Company spokespersons for Microsoft (News - Alert) aren’t revealing information about Office 365’s revenue, customer or user numbers even though the product has been deployed for a year, according to an article recently featured on PCWorld. Microsoft’s avoidance seems to underscore industry analyst statements that Office 365 was too little of an effort that came too late for the tech giant.
IDC (News - Alert) analyst Melissa Webster put it bluntly: “It hasn’t swept the market by storm.”
However, ZDNet reported that Office Corporate Vice President Kirk Koenigsbauer recently revealed that Microsoft was seeing a new Office 365 trial customer join roughly every 25 seconds. If that number holds true, Microsoft is capturing about 3,500 trial customers per day, or around 103,680 per month. As of right now though, the company has offered no data about how many free trials convert into actual memberships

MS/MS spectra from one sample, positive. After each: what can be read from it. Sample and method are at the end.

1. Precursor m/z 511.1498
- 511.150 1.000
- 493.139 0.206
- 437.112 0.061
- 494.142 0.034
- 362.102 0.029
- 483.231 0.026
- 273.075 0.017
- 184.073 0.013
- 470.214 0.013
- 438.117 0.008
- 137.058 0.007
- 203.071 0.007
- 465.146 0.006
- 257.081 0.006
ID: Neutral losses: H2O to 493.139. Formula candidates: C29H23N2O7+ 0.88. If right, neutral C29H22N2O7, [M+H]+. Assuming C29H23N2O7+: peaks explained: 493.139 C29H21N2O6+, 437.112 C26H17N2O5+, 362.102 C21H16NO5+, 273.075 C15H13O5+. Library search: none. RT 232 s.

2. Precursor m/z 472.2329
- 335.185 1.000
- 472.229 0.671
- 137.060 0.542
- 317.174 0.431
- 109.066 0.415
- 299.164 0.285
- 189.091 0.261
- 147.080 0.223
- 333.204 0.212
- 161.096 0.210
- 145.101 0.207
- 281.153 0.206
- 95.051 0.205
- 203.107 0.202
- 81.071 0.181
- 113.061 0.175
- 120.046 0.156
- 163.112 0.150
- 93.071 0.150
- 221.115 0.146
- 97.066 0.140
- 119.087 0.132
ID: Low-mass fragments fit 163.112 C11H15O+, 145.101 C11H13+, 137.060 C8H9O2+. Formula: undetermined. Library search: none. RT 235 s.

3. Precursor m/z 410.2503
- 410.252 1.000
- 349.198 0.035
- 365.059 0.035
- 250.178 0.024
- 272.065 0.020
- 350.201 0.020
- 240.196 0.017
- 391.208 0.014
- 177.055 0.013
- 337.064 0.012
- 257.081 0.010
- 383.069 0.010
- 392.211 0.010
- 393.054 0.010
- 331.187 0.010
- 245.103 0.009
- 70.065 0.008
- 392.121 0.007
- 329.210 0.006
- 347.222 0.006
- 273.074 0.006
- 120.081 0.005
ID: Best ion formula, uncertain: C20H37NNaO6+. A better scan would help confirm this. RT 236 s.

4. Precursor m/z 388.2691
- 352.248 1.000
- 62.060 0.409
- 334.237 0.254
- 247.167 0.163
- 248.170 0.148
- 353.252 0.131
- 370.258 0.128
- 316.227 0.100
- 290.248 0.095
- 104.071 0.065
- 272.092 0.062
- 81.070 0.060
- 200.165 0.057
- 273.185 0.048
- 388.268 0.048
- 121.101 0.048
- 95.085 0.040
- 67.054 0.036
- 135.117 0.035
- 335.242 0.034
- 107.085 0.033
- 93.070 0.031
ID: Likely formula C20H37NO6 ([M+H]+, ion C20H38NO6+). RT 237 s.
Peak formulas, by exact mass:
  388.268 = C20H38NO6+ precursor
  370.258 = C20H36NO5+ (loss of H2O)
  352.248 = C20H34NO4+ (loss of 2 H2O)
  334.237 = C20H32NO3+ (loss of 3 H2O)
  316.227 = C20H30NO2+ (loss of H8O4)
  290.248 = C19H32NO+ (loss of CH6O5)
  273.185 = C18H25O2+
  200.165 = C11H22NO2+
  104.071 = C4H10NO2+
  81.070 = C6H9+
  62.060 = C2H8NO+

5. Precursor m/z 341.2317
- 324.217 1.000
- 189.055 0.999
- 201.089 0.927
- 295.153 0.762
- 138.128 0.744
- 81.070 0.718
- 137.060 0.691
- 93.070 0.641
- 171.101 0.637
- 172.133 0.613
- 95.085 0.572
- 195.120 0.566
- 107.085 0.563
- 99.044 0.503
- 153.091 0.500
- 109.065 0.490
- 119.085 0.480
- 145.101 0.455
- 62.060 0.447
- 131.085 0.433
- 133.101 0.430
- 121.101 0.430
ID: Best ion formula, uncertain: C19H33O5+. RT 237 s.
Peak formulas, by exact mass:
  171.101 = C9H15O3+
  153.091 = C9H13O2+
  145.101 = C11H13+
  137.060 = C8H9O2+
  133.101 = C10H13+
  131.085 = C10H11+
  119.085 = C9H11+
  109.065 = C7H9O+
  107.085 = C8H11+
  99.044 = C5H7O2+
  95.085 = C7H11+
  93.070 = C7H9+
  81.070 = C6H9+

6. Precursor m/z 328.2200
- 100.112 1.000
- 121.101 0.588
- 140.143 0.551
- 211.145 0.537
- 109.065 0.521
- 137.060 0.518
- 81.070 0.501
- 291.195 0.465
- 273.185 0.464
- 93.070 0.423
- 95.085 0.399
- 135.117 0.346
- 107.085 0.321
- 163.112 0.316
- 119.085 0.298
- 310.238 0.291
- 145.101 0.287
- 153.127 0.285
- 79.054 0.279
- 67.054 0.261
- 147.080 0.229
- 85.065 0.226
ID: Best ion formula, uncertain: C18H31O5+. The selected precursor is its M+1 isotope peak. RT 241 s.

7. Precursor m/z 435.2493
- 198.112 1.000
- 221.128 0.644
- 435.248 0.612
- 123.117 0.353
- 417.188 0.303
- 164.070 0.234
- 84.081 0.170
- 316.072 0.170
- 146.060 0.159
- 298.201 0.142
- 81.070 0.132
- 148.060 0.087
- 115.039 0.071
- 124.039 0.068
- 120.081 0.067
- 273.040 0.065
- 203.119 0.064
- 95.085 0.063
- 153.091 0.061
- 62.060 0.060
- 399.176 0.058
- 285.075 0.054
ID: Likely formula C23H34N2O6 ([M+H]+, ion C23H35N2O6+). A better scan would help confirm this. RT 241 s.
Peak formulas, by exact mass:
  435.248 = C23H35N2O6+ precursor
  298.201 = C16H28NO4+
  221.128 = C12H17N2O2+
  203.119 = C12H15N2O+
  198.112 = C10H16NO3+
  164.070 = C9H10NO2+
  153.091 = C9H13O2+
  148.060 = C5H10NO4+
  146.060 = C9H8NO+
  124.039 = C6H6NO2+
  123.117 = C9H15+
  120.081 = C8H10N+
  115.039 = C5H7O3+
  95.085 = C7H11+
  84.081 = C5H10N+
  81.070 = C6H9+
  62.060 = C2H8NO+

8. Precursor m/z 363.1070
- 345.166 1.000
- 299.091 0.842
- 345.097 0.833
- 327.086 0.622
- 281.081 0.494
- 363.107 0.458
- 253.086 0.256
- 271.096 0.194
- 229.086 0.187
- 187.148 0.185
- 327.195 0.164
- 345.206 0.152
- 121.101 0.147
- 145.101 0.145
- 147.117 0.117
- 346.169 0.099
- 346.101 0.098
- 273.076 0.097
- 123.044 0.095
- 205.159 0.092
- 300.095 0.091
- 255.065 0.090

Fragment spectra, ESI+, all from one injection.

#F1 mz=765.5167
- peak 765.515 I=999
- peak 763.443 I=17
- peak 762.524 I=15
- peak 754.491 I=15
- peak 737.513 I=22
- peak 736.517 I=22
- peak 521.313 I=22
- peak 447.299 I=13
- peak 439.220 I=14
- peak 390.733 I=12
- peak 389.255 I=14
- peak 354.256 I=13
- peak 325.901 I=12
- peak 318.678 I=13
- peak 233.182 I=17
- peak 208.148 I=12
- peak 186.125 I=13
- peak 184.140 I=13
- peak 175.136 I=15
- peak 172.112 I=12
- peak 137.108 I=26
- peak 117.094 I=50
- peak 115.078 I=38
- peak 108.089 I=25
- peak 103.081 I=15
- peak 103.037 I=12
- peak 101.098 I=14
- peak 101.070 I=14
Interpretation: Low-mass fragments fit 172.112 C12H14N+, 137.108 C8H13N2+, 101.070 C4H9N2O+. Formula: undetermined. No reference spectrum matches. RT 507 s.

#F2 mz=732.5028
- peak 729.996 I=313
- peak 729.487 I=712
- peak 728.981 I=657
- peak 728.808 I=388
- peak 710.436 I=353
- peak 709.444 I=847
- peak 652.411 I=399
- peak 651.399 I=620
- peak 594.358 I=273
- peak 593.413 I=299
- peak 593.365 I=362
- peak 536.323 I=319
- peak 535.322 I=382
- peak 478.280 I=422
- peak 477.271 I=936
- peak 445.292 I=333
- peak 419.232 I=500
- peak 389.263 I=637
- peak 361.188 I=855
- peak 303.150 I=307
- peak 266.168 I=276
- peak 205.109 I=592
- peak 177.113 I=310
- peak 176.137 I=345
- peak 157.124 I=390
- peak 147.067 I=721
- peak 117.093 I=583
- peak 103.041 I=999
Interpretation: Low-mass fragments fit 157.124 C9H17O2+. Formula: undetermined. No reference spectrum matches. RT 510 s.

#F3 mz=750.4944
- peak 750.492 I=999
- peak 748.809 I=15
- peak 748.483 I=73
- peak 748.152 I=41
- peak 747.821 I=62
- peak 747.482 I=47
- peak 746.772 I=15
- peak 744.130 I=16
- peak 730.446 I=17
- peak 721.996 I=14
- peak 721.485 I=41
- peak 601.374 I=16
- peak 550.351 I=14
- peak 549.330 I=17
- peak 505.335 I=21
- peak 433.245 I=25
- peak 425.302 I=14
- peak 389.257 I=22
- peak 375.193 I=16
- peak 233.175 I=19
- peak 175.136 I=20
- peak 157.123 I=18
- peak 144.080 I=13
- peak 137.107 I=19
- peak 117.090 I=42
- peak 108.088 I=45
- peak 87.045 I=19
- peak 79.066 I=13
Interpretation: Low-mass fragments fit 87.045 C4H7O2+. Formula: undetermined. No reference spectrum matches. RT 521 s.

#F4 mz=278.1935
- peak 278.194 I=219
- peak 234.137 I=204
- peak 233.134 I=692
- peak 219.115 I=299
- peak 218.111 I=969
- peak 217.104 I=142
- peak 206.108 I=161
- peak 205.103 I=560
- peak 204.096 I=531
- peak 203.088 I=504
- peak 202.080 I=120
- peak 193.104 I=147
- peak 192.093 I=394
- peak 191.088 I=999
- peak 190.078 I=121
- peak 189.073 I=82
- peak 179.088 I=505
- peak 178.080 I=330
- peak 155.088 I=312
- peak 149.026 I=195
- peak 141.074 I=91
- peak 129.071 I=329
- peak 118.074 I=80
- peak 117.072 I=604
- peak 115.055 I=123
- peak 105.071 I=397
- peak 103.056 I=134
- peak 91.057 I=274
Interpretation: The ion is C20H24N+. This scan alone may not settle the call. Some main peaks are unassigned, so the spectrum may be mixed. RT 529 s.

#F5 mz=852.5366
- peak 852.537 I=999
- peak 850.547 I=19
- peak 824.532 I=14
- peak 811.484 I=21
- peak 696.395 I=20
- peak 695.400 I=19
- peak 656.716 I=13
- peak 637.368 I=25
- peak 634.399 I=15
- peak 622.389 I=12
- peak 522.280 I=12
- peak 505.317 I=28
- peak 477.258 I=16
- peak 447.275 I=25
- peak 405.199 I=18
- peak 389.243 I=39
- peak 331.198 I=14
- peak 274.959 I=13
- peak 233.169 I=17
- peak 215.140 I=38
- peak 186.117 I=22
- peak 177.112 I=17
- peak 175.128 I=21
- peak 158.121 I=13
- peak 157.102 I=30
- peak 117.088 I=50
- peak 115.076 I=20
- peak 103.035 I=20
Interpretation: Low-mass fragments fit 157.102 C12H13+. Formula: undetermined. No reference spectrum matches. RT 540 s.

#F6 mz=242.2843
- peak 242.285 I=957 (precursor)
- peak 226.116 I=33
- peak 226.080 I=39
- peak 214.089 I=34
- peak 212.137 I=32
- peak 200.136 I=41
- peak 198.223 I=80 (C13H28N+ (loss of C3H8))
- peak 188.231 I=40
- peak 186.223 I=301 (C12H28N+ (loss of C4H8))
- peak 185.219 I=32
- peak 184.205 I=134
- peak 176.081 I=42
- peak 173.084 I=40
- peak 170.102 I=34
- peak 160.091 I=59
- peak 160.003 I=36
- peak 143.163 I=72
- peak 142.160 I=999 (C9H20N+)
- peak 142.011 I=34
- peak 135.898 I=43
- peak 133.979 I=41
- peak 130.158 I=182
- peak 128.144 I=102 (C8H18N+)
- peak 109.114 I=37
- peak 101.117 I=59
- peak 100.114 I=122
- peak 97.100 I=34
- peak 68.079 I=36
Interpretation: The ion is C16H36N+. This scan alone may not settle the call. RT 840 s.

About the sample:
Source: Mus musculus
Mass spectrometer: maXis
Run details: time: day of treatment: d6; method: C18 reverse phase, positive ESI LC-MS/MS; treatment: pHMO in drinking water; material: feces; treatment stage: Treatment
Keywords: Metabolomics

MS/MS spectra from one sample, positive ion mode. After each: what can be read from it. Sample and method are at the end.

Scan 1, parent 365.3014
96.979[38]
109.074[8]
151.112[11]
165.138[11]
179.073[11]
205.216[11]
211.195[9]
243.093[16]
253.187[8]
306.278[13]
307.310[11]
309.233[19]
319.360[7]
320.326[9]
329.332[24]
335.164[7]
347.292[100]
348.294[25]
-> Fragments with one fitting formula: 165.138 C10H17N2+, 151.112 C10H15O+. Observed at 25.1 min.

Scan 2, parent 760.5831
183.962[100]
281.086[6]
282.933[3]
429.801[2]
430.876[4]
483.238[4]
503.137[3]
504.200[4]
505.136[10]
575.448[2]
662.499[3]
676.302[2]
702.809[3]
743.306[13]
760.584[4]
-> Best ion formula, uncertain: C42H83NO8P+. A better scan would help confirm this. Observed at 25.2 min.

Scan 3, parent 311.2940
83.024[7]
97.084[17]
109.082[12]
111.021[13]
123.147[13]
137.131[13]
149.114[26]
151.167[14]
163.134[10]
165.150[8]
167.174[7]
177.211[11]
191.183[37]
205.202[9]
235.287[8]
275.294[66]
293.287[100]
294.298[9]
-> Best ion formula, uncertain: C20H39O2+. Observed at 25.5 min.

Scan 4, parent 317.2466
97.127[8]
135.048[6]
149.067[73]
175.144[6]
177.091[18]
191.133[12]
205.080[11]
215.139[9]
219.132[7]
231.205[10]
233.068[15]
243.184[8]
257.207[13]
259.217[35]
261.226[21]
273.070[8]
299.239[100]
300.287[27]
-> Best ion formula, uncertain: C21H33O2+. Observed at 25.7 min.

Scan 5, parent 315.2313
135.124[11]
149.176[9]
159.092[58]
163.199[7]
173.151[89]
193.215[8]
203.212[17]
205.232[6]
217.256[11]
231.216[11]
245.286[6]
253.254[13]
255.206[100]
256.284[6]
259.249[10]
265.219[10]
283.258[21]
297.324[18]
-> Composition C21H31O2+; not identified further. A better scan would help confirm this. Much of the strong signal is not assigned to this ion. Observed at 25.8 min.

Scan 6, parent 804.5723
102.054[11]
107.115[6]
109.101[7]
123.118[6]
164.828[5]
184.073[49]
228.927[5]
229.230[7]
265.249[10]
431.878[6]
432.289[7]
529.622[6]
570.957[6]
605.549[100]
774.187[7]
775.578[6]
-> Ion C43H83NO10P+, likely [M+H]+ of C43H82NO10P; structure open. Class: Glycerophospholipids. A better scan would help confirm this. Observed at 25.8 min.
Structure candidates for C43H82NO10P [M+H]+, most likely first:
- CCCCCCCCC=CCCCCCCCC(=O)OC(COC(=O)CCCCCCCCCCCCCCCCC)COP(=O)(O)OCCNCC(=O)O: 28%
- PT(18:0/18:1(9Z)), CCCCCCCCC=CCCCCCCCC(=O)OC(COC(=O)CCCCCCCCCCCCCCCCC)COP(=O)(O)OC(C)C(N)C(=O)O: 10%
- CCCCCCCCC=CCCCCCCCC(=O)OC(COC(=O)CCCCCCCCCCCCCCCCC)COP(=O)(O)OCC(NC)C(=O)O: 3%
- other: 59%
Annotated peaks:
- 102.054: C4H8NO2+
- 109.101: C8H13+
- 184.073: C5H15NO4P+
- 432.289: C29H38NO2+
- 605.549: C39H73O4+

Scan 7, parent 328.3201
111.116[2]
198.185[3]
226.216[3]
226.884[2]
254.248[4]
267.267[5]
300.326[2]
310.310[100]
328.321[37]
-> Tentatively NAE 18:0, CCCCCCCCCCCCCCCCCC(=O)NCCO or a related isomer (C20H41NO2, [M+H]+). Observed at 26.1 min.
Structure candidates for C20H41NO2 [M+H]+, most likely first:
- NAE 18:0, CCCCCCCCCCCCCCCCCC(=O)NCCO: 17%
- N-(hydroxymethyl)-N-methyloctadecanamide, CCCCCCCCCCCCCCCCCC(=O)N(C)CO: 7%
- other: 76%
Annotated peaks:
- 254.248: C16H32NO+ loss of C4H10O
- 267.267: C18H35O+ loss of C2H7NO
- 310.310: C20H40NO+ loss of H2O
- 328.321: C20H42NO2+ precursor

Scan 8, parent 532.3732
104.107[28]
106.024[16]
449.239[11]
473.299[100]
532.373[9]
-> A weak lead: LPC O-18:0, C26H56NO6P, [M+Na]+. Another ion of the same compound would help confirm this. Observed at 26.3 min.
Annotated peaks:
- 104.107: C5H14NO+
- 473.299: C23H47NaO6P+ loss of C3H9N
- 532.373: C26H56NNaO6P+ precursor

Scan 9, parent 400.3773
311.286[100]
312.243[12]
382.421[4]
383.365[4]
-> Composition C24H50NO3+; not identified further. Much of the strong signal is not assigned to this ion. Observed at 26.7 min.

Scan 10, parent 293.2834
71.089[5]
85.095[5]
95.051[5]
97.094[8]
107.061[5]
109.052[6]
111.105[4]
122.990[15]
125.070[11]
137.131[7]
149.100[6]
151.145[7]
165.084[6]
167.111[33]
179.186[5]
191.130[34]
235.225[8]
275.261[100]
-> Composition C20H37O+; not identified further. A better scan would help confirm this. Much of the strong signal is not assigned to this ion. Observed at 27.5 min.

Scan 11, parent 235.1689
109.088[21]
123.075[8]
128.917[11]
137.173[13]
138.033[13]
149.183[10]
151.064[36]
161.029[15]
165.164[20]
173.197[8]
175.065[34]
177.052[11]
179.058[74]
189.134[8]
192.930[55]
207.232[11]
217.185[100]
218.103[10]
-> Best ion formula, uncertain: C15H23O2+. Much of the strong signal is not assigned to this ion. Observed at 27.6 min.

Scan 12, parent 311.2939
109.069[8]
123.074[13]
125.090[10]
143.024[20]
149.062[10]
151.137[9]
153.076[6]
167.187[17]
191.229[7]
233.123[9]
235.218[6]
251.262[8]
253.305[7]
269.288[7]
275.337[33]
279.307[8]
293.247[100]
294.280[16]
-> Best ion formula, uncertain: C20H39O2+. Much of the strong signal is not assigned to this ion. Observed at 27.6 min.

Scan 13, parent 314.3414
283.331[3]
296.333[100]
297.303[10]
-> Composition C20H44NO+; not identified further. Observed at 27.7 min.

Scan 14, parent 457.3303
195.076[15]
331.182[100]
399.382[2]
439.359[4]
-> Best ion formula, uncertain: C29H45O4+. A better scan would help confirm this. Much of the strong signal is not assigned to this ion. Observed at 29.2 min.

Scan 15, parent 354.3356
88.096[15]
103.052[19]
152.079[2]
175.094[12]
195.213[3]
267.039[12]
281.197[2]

In some respects, Office 365 has performed well for Microsoft. 90 percent of Office 365 customers are small businesses; Microsoft had hoped that its virtual office would make inroads into that market segment. On the other hand, Google Apps has a more varied customer base that includes five million businesses, government agencies and large universities.
Webster believes that Microsoft’s penetration of the small business market is significant.
“Smaller companies can have the same type of environment major corporations give their employees,” Webster added. “That's a huge sea change. A real strength of Office 365 is its breadth—voice, conferencing, document collaboration, email, calendar—everything the knowledge worker needs.”
One of the main complaints about Office 365 is that Microsoft did not do enough to help businesses migrate from platforms like Office Live Small Business or Business Productivity Online Suite to Office 365. Specifically, users in forums have complained the Microsoft did not provide sufficient migration tools for transferring websites. Users have also stated that the Office 365 provider could have done more to either automate or handle the work.
Microsoft may experience similar complaints if it doesn’t facilitate the migration from Live@edu to Office 365 for Education for its university clientele.
“You'd hope that Microsoft has learned from the feedback it's gotten about this over the past year now that the Live@edu migrations are starting,” IDC analyst Michael Fauscette concluded.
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Edited by Jamie Epstein